[Photo] Robert Bosch from Alpinist 41
After eight trips up and down the Eiger Nordwand (3970m), and 18 days of climbing, Sasha DiGiulian says her helmet was “completely destroyed,” from repeated rockfall, and she left it behind in Switzerland when she returned to New York City for her senior year at Columbia.
“During storms, large chunks of rock that a helmet couldn’t protect you from fell off the face,” said the 22-year-old, who on August 29 became the first woman to free Magic Mushroom, a 600-meter 7c+ (EX-: 5.13a, Hainz-Schaeli, 2007; Redpoint: Siegrist-Theurillat-Weber, 2009) on the right side of the iconic north wall.
The route is perhaps best known for its namesake feature, a prominent pillar halfway up the Eiger’s west ridge often used as a launch point by BASE jumpers. DiGiulian is originally from Alexandria, Virginia, and her partner, Carlo Traversi, 27, comes from Santa Rosa, California.
“Carlo got a rock to his face and it was full on bleeding,” DiGiulian told Alpinist. “There were big rocks falling around us. You have to be vigilant of where the rocks are falling…. It was all trial by fire initially.”
First climbed by Christoph Hainz and Roger Schaeli in 2007, Magic Mushroom is 20 pitches in length: The first half of the route has climbing up to 5.10d, while the second half is more difficult, with terrain between 5.11b to 5.13a. In a NewsWire on December 11, 2007, Lindsay Griffin described the first ascent thus:
The excellent quality limestone is very compact, and protection on this route is solely from bolts and a few pitons; in fact, Hainz noted that future parties could leave wires, nuts and Friends at home. The pair’s 600-meter line has twenty new pitches and took six days to complete. The difficulties on the lower section are reasonable at 5.10a and 10b, but the upper 400 meters are either vertical or impending: the middle section at 11c to 11d, with the last ten pitches sustained between 11d and 12d. The bolts are not closely spaced, and on the crux pitch there are obligatory 7b [5.12b] moves. However, the route, named Magic Mushroom, was not climbed completely free; a number of pitches are yet to be “enchained,” and a redpoint ascent is high on the pair’s wish list for next year.
Two years after the first ascent, Stephan Siegrist, Ralph Weber and Thomas Theurillat completed the first redpoint. Siegrist then descended by making a BASE jump from the top.
DiGiulian and Traversi arrived in Grindelwald, Switzerland, on August 1, 2015, initially planning to climb Paciencia, an 8a (EX+: 5.13b, 900m, Siegrist-Steck, 2008), located left of Magic Mushroom. Like Magic Mushroom, Paciencia is sometimes referred to as an “Alpine Sportkletterroute”– “Alpine Sport Route” a term used for Alpine routes that contain a fair number of bolts, but may still require some traditional gear. Ueli Steck and Stephan Siegrist finished bolting Paciencia in 2003. They freed the route and named it in 2008.
[Photo] Mary Mecklenburg/adidas Outdoor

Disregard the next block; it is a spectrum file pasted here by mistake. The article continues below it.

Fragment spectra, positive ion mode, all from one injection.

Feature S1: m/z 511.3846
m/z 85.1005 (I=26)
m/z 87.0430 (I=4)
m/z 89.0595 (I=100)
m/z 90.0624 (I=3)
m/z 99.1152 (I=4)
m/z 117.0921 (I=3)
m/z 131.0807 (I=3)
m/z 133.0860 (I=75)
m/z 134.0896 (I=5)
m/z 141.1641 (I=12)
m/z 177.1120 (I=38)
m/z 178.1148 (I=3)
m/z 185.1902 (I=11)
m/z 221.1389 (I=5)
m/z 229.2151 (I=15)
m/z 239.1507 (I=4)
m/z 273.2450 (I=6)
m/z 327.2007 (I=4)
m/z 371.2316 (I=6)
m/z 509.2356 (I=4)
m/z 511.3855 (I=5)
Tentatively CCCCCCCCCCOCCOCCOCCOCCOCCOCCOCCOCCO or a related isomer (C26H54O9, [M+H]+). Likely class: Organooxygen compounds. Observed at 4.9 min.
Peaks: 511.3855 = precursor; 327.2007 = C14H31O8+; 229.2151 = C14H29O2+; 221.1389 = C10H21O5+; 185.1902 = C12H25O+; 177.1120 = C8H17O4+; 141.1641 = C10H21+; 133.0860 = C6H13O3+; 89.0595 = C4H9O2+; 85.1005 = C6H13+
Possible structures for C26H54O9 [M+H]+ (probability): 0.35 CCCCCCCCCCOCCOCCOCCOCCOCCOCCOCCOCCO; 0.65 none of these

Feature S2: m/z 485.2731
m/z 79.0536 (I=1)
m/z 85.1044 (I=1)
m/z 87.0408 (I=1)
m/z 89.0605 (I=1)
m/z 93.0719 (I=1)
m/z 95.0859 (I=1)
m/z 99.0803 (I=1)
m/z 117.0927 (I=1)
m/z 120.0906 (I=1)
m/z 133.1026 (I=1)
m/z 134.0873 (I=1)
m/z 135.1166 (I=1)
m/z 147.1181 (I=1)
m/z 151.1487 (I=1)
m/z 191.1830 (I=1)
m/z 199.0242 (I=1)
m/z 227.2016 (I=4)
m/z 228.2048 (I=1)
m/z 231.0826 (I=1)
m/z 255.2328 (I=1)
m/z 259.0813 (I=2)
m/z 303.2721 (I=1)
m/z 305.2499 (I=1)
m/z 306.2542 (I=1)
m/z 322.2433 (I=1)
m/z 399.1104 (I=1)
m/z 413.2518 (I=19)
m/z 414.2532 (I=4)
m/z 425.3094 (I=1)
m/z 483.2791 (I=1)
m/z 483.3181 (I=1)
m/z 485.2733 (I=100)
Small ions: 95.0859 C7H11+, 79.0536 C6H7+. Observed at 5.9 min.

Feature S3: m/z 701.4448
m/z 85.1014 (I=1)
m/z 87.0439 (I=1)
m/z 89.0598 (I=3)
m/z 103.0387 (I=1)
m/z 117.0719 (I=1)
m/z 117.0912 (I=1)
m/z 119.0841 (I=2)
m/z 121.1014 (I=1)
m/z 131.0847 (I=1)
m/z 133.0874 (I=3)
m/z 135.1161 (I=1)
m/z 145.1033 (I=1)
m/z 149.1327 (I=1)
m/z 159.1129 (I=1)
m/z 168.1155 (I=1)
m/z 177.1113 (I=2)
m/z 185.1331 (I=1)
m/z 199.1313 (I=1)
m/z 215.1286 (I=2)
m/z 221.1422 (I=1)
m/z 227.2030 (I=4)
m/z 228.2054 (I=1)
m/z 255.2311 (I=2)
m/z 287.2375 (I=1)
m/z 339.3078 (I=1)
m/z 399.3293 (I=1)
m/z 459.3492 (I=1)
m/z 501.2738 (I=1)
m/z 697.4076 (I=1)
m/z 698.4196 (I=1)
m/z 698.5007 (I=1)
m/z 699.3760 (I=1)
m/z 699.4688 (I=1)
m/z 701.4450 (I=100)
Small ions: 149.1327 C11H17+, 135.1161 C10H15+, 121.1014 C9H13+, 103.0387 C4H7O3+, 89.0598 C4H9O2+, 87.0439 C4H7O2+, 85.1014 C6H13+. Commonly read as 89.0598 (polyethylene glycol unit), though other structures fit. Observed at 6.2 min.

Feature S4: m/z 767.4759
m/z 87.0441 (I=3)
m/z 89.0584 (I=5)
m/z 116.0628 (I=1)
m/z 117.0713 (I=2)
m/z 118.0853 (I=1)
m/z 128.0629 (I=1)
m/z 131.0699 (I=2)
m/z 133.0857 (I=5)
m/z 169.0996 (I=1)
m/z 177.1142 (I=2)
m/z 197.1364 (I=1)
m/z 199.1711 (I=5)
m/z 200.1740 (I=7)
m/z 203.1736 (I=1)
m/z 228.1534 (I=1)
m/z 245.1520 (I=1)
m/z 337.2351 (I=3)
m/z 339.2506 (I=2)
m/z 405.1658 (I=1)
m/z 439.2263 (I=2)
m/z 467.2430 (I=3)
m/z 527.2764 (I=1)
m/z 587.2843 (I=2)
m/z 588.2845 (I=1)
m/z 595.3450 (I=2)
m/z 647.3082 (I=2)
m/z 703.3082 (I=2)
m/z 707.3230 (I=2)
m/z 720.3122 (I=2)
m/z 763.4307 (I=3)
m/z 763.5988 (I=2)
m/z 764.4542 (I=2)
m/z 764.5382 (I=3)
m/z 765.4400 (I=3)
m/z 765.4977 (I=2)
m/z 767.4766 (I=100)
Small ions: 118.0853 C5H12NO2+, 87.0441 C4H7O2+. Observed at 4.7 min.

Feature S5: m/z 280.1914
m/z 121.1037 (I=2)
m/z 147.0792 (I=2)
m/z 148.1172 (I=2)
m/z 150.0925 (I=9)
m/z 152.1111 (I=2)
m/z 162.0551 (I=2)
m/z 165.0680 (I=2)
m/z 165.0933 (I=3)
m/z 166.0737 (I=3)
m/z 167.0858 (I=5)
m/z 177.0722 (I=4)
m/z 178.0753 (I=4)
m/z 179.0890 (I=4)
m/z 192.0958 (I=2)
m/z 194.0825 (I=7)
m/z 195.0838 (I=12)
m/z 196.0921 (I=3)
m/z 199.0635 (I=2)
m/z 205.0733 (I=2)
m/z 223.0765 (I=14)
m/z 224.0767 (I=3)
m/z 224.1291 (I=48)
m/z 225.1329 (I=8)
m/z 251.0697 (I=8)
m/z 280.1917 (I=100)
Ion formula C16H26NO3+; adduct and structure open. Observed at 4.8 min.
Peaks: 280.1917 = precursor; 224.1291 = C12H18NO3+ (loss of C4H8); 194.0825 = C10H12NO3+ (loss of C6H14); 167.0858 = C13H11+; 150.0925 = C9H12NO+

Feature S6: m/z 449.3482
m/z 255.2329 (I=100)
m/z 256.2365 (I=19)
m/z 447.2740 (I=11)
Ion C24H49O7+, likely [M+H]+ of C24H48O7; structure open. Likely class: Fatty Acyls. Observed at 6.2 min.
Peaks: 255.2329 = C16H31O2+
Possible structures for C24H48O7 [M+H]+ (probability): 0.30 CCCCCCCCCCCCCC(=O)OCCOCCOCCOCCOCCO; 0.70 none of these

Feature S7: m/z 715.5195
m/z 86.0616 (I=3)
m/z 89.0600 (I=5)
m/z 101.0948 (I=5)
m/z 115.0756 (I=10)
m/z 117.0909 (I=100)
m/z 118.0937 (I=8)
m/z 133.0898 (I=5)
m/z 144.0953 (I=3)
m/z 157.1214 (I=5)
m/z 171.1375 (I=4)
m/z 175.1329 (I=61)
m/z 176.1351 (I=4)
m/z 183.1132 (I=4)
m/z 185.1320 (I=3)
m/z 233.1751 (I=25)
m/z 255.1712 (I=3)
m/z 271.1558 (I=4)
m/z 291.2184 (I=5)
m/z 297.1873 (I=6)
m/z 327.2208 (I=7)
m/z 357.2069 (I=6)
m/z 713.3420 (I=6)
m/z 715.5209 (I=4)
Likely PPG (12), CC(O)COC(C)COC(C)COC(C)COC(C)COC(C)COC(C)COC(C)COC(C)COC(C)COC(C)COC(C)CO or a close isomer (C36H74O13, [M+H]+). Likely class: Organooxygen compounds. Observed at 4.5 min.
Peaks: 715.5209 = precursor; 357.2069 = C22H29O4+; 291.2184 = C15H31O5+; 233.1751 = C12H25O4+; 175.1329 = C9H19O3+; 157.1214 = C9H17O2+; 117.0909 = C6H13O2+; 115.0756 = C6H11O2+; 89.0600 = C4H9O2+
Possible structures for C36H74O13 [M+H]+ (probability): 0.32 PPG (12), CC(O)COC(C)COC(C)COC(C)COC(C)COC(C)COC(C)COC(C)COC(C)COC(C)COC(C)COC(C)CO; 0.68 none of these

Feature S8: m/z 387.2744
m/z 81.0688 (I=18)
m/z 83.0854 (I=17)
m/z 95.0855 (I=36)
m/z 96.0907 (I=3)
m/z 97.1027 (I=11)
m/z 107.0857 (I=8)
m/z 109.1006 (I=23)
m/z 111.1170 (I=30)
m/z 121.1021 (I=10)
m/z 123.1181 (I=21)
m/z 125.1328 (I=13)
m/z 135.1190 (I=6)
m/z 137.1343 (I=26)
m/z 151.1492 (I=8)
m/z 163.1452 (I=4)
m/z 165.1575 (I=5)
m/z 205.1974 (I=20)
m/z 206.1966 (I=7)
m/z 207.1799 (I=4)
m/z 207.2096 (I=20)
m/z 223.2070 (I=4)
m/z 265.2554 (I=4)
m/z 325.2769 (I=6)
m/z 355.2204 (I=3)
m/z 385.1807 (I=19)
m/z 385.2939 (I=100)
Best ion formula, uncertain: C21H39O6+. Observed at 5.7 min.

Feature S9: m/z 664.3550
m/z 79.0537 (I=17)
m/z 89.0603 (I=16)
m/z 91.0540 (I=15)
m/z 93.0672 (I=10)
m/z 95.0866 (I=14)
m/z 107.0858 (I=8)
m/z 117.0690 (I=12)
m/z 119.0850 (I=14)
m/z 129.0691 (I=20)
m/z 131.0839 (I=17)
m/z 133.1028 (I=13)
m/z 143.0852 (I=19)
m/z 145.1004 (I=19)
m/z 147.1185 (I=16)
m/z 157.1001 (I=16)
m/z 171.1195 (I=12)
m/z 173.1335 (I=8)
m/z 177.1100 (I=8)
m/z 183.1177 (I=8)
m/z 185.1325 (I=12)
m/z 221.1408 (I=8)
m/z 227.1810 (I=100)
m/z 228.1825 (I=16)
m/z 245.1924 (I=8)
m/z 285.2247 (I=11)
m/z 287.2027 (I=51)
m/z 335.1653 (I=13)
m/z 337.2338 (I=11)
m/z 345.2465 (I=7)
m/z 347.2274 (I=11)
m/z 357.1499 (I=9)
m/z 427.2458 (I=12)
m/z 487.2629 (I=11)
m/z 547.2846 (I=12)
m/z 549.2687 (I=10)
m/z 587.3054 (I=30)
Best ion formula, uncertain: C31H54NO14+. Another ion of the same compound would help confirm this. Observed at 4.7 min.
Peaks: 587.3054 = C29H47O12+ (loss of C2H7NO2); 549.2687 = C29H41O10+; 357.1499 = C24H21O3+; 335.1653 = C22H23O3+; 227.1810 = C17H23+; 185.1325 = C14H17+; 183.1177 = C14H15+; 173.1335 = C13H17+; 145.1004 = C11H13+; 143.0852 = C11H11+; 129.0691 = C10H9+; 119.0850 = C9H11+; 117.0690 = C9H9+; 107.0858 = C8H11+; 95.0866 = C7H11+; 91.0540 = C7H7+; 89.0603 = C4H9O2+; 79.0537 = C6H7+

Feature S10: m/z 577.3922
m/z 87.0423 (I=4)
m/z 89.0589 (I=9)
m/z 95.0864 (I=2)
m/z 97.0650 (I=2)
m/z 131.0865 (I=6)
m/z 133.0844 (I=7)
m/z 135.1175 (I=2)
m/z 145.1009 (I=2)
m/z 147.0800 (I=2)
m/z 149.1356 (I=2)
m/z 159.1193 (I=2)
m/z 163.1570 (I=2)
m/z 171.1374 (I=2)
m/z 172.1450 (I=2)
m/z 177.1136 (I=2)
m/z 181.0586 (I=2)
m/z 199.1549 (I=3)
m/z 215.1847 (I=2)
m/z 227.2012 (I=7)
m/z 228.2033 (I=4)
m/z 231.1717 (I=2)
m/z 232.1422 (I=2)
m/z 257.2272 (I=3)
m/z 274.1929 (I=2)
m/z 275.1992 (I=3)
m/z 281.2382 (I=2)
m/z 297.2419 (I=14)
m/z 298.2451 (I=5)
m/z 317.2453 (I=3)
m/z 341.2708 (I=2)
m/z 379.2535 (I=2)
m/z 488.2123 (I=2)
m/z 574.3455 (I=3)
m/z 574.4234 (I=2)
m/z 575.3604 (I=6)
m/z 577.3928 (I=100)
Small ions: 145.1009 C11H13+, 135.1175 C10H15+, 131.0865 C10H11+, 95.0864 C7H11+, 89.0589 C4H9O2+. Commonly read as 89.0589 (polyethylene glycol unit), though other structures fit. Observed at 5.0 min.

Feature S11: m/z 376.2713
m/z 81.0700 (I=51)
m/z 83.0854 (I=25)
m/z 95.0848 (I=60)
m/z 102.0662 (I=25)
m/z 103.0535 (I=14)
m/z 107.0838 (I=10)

“[D]uring the 1990s and 2000s, the Eiger’s grand sweep of concave stone offered a natural setting for the kind of hard big-wall free climbs that seemed like the future of European alpinism–such as La Vida Es Silbar and Paciencia,” Martin Gutmann wrote in the second half of his Eiger Mountain Profile for Alpinist 41. “Along with higher grades, ‘redpointing’ became more prevalent, as climbers practiced crux sequences for days or even years…. Paciencia was the thirty-third route put up on the wall. It is still the most difficult Alpine Sportkletterroute on the Eiger.”
After DiGiulian and Traversi made numerous attempts, bad weather and wet rock stopped them from completing their original objective. “It was a bit of a heartbreaker,” DiGuilian told Alpinist from her apartment in New York on August 30. “We free climbed almost all of the hardest pitches…but [the crux] pitch was wet the entire time we were there.”
During the storms that hit the mountain throughout August, a mound of snow accumulated above the 8a pitch, she said, so even when the weather improved, it didn’t dry out.
Once they changed objectives, the team made quick work of Magic Mushroom. On the far right-hand side of the steep blue and orange streaked wall, the rock route is much shorter in length than older mixed climbs in the center of the North Face.
At the recommendation of Roger Schaeli of the first ascent party, they approached Magic Mushroom from the top, carrying two loads up the West Ridge on August 26 and rappelling to the base on the next day. They fixed lines on the upper headwall, returning to their bivy on top each night during the three days they spent freeing the route. The rock quality was cleaner and better protected on the harder pitches, DiGiulian said.
“In retrospect, we found it much more difficult to rap down and wouldn’t do that again,” DiGiulian said.
Traversi’s background is in hard bouldering–where he’s climbed up to V15–and sport climbing.
DiGiulian has climbed up to 5.14d, including an ascent of Era Vella in Margalef, Spain. Before the Eiger, she had only climbed in an alpine environment once, when she did the first female ascent of Bellavista (Huber, 1999; FFA: 5.14b, Huber, 2001) in the Dolomites two years ago.
For DiGiulian, the entire Eiger experience was a new one.
“I didn’t really know what to expect going into it,” she said. “I didn’t really think so heavily into the risk, and when I was actually there, it was quite apparent that the danger was real and imminent.”